Despite knowing we have huge racial disparities, we are not doing enough to provide educational opportunities for communities of color. Minneapolis public schools ranked 34 out of 44 Twin Cities school districts in a study posted on August 6.
Our next Mayor should be a zealous advocate on behalf of our city's children and the public schools that serve them. We need our Mayor to lead efforts of persuasion at the state level, where we get most of our funding. Our Mayor must be bold, vocal, and persistent on schools.
The Stable Homes Stable Schools program is a good start but does not address our school system's lack of funding nor does it help the large percentage of low-income students and students of color who attend public charter schools.
I have attended nine different public schools in my life, from kindergarten through law school, and am a huge advocate for public schools. With bold leadership, we can create a public school system that will set an example for other cities to follow.
Other pressing issues include the state of our downtown business community, rental housing habitability, and gender equity. I look forward to addressing them more broadly when space allows.
Lives in: Nicollet Island/East Bank
Occupation: Current mayor of Minneapolis
I believe in a both/and approach to public safety: we must continue advancing deep structural reforms that strengthen accountability and we need a fair, just, properly staffed police department.
This amendment moves us in the wrong direction. If passed, the City Council will be required, within 30 days, to establish a joint reporting structure, requiring the head of public safety to report to 13 councilmembers and the mayor — a structure you won't find in any other major city. In moments of crisis or day-to-day operations, residents and officers need clarity when it comes to who is responsible for public safety. The proposed amendment dilutes accountability by spreading responsibility across 14 elected officials.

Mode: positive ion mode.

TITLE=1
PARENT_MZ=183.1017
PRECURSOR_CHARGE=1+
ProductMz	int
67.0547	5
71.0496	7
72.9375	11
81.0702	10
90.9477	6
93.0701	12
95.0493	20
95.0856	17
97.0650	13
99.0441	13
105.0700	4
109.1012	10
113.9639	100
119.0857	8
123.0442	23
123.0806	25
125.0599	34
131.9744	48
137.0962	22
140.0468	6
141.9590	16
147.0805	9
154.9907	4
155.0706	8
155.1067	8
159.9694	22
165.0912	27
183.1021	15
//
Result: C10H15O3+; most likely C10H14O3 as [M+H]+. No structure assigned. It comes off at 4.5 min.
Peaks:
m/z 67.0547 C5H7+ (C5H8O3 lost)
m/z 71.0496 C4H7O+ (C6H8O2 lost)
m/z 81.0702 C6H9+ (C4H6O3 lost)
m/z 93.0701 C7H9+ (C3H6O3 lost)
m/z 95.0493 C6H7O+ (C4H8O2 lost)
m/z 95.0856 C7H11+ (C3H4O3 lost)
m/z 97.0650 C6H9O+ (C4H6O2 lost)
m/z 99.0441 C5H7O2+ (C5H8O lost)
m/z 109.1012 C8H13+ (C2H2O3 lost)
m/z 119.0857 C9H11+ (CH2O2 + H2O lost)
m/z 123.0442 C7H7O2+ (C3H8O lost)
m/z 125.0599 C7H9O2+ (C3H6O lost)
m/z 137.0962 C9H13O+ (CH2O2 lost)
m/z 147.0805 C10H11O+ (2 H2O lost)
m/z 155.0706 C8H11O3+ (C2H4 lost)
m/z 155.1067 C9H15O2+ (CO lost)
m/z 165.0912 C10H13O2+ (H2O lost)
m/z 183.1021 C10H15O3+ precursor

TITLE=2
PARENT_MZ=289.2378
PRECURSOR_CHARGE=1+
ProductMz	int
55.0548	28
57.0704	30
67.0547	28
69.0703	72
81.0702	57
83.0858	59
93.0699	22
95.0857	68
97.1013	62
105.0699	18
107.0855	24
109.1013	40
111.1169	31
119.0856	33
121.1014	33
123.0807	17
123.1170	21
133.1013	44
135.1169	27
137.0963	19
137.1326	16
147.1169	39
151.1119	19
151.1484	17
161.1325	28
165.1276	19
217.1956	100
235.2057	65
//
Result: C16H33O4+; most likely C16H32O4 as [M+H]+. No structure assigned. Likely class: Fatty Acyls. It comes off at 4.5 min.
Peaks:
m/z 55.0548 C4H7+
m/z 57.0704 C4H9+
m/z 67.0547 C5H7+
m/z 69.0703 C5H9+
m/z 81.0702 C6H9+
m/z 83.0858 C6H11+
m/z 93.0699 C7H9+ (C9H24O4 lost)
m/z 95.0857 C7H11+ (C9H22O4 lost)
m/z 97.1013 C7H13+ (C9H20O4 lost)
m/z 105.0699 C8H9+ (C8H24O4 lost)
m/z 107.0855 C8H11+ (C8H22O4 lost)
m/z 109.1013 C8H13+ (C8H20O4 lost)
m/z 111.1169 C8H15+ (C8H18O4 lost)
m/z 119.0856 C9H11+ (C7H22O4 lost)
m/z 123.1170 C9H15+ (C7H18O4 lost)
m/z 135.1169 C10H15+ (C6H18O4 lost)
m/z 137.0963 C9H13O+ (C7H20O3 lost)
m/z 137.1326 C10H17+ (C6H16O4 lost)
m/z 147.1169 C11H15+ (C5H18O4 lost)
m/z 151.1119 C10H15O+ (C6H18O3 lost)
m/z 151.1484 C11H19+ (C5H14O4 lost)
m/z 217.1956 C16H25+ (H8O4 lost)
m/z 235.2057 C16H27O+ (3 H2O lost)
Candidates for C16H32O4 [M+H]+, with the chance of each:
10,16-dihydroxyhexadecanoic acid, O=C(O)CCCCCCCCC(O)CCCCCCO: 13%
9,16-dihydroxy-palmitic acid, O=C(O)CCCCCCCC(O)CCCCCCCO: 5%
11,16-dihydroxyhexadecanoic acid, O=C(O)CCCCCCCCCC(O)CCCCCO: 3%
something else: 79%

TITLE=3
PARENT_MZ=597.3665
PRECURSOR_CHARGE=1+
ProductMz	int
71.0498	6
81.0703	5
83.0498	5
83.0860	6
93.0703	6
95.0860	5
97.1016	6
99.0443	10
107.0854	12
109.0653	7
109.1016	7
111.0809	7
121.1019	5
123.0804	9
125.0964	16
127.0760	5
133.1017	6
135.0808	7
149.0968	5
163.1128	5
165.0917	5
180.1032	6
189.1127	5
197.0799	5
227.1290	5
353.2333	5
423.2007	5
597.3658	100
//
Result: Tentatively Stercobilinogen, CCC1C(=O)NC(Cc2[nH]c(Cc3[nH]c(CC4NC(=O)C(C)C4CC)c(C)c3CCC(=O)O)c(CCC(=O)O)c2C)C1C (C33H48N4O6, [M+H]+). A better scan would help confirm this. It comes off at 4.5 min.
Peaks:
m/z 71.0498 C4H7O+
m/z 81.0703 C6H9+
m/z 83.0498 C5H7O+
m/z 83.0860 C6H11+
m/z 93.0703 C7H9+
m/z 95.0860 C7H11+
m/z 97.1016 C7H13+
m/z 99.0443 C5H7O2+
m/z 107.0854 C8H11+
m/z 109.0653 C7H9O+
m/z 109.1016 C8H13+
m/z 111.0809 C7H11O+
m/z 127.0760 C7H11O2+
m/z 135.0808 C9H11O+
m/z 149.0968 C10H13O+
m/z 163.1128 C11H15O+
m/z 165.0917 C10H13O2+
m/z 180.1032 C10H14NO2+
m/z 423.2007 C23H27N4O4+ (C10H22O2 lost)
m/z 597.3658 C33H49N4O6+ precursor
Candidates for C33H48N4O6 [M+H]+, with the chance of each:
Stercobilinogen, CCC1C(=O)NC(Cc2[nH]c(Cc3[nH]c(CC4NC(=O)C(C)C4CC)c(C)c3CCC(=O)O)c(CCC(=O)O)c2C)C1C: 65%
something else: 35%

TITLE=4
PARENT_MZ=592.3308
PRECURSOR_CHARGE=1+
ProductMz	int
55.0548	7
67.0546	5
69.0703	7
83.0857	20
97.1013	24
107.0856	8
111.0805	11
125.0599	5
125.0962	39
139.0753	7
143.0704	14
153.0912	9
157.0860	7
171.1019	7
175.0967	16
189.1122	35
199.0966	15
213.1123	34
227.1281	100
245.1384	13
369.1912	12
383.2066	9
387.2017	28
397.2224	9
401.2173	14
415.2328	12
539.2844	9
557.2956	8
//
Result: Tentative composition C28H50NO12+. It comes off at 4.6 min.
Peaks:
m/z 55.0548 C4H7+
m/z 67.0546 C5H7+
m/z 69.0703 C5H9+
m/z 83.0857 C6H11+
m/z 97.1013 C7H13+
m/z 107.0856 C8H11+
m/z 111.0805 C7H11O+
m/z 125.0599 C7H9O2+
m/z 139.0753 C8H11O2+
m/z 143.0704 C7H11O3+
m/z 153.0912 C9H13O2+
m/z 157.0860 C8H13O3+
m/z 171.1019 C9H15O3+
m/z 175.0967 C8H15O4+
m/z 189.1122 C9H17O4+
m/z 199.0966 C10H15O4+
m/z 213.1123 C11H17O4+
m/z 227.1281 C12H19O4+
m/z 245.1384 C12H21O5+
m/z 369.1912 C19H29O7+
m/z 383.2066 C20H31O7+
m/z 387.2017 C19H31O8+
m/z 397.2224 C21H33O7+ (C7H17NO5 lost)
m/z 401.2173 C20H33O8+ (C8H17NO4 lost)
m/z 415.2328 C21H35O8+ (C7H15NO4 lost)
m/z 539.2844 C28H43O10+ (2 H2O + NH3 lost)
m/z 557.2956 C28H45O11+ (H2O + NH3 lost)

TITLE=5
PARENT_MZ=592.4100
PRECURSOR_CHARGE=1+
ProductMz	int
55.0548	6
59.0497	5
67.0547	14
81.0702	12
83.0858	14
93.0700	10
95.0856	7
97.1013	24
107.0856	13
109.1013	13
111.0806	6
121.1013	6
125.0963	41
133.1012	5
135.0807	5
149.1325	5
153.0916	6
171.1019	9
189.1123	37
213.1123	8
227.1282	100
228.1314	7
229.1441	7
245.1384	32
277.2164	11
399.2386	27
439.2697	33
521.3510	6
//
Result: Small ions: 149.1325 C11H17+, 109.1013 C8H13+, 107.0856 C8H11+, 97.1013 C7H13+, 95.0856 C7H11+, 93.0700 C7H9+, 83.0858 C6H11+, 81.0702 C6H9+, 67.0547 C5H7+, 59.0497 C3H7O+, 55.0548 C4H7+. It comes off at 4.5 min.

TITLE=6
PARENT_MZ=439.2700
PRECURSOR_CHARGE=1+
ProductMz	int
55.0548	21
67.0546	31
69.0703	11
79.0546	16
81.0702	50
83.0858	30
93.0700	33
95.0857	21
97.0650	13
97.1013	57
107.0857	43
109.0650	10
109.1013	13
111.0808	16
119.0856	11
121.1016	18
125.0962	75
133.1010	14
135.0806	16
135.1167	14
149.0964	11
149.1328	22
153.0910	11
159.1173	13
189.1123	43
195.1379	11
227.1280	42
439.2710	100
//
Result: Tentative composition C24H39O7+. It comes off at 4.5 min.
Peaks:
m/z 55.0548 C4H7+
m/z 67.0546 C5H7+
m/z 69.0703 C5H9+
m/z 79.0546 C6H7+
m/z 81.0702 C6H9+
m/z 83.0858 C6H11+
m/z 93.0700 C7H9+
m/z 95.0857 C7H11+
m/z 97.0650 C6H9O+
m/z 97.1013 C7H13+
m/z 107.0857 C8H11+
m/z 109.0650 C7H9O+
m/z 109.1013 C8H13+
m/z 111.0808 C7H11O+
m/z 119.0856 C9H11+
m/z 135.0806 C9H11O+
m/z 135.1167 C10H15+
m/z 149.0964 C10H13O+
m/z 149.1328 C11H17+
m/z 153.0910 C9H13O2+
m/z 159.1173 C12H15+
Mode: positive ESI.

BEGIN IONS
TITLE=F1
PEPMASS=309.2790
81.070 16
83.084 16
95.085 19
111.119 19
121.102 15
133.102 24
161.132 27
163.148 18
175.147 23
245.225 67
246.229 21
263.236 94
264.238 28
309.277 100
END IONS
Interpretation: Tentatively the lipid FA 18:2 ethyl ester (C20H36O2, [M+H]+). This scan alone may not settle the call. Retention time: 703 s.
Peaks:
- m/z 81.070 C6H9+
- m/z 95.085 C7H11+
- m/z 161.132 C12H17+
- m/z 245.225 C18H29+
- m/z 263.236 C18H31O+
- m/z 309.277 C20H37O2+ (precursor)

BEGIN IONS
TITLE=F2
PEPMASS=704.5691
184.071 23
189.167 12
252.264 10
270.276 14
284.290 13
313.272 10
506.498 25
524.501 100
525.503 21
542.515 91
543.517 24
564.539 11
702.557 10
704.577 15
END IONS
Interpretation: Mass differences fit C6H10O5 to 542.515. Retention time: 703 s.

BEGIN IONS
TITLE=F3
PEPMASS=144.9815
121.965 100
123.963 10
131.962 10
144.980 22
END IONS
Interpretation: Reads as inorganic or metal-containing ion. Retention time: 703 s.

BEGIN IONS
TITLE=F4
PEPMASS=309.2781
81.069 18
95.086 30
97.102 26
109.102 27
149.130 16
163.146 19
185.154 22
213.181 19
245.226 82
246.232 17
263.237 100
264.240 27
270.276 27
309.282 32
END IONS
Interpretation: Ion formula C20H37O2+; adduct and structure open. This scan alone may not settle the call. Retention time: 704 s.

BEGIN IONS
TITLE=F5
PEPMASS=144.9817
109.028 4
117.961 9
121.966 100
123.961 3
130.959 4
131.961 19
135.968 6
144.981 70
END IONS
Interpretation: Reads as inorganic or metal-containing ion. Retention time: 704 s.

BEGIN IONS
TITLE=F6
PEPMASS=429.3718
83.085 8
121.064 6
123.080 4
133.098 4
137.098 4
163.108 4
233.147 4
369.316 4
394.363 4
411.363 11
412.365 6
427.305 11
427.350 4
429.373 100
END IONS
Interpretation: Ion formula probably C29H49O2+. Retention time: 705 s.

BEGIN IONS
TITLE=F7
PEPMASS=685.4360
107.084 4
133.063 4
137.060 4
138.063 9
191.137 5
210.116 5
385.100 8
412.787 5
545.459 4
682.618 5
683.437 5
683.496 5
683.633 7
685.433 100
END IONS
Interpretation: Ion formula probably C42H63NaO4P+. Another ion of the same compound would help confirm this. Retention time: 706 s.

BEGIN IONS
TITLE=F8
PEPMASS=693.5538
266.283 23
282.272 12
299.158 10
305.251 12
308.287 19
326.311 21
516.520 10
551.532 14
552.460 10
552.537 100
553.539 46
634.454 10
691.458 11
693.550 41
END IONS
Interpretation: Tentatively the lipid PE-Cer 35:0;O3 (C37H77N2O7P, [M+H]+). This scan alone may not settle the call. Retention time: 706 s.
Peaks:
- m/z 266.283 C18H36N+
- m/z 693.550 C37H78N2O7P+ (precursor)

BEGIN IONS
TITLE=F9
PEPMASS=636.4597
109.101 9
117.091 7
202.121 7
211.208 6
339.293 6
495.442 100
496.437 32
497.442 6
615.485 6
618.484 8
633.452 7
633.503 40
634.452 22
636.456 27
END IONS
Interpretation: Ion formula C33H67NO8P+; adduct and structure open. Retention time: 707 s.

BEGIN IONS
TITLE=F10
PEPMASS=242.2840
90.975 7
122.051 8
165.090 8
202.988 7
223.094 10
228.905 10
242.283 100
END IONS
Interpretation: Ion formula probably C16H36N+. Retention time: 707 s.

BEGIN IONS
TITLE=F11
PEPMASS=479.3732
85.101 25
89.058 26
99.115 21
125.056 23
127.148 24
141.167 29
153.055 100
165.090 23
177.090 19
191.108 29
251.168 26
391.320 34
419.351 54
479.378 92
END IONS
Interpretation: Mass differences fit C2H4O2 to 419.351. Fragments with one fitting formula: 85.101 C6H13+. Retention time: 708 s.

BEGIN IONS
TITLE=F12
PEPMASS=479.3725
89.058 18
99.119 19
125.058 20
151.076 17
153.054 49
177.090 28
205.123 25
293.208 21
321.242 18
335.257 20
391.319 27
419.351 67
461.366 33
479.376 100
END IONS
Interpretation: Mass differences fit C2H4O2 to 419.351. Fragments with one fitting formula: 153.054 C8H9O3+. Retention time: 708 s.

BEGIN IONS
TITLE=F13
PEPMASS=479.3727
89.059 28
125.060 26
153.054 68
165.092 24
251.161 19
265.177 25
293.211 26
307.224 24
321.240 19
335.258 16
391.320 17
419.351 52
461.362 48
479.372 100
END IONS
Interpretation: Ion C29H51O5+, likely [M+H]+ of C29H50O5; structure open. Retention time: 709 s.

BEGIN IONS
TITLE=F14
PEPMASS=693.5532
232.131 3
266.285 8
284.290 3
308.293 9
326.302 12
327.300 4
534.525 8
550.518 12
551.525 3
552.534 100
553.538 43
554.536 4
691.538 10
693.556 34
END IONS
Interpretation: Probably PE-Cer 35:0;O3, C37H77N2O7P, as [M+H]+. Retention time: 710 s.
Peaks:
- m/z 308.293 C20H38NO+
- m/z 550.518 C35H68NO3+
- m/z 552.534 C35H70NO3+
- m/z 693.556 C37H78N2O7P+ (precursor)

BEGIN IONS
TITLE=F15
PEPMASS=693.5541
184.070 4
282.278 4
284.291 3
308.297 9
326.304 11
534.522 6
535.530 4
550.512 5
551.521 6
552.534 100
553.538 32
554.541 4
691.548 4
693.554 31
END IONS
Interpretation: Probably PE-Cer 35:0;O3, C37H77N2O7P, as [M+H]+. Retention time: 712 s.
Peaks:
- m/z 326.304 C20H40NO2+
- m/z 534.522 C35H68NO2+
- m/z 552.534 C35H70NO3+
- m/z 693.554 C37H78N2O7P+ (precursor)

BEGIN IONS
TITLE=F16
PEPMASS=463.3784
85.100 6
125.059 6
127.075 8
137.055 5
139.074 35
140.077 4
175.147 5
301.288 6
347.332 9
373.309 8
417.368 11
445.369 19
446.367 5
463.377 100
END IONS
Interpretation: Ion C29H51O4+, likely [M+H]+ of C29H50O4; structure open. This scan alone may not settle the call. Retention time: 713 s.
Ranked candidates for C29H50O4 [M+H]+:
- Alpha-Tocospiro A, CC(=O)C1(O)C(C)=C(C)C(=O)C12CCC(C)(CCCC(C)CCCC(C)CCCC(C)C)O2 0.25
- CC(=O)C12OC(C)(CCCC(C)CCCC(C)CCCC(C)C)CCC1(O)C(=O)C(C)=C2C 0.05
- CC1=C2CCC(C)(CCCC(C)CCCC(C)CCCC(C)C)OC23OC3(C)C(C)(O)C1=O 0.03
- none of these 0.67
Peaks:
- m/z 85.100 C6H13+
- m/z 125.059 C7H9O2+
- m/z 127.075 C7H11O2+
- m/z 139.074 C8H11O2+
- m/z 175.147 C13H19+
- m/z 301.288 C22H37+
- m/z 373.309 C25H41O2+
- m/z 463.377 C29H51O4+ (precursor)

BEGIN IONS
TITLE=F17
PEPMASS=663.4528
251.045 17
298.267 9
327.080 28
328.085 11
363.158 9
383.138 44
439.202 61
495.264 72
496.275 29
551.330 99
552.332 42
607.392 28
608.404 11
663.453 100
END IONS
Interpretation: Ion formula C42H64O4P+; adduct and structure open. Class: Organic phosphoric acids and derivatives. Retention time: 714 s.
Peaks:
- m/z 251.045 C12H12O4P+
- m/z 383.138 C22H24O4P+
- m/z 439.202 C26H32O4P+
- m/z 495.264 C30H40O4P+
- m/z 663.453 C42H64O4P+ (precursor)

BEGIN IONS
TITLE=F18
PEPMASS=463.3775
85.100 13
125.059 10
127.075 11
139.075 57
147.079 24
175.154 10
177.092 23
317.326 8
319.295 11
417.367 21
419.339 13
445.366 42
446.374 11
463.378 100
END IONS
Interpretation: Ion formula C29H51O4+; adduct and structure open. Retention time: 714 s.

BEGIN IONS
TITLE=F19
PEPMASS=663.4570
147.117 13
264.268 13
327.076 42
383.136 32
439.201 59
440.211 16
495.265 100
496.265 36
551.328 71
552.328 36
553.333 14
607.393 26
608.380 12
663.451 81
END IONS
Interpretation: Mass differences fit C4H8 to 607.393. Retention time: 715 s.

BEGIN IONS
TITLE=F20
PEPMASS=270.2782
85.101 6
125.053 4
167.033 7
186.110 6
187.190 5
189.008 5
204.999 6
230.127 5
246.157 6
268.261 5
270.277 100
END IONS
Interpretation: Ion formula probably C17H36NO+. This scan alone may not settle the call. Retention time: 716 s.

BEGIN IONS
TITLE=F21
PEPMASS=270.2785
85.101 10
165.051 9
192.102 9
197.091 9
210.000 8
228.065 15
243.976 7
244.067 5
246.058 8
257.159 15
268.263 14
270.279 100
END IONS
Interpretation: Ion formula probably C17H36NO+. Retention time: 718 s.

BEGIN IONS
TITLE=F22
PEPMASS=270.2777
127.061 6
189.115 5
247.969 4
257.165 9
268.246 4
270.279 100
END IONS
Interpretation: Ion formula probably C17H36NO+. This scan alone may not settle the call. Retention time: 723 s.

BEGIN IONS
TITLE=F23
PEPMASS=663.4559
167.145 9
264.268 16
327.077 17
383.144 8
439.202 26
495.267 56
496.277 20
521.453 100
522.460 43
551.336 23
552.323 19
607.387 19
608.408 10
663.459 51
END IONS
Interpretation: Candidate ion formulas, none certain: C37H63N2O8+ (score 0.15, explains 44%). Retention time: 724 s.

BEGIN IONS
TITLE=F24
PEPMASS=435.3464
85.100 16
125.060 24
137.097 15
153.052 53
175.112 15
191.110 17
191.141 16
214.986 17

I support a Department of Public Safety that provides a comprehensive, public health based approach. Not every 911 call requires response from an officer with a gun, and we can (and are) utilizing mental health responders and social workers to provide their unique skillsets. Importantly, this does not require a charter amendment. Regardless of the vote, I will push to make a Department of Public Safety a reality through the legislative process.
No matter where you live, you deserve to feel safe — that requires effective and responsive police. Presently, we have around 600 officers, fewer per capita than any major city in the country. As we rebuild staffing levels, Chief Arradondo and I are, and will continue, prioritizing recruiting community-oriented officers with ties to Minneapolis. That will remain my commitment independent of the outcome of this vote.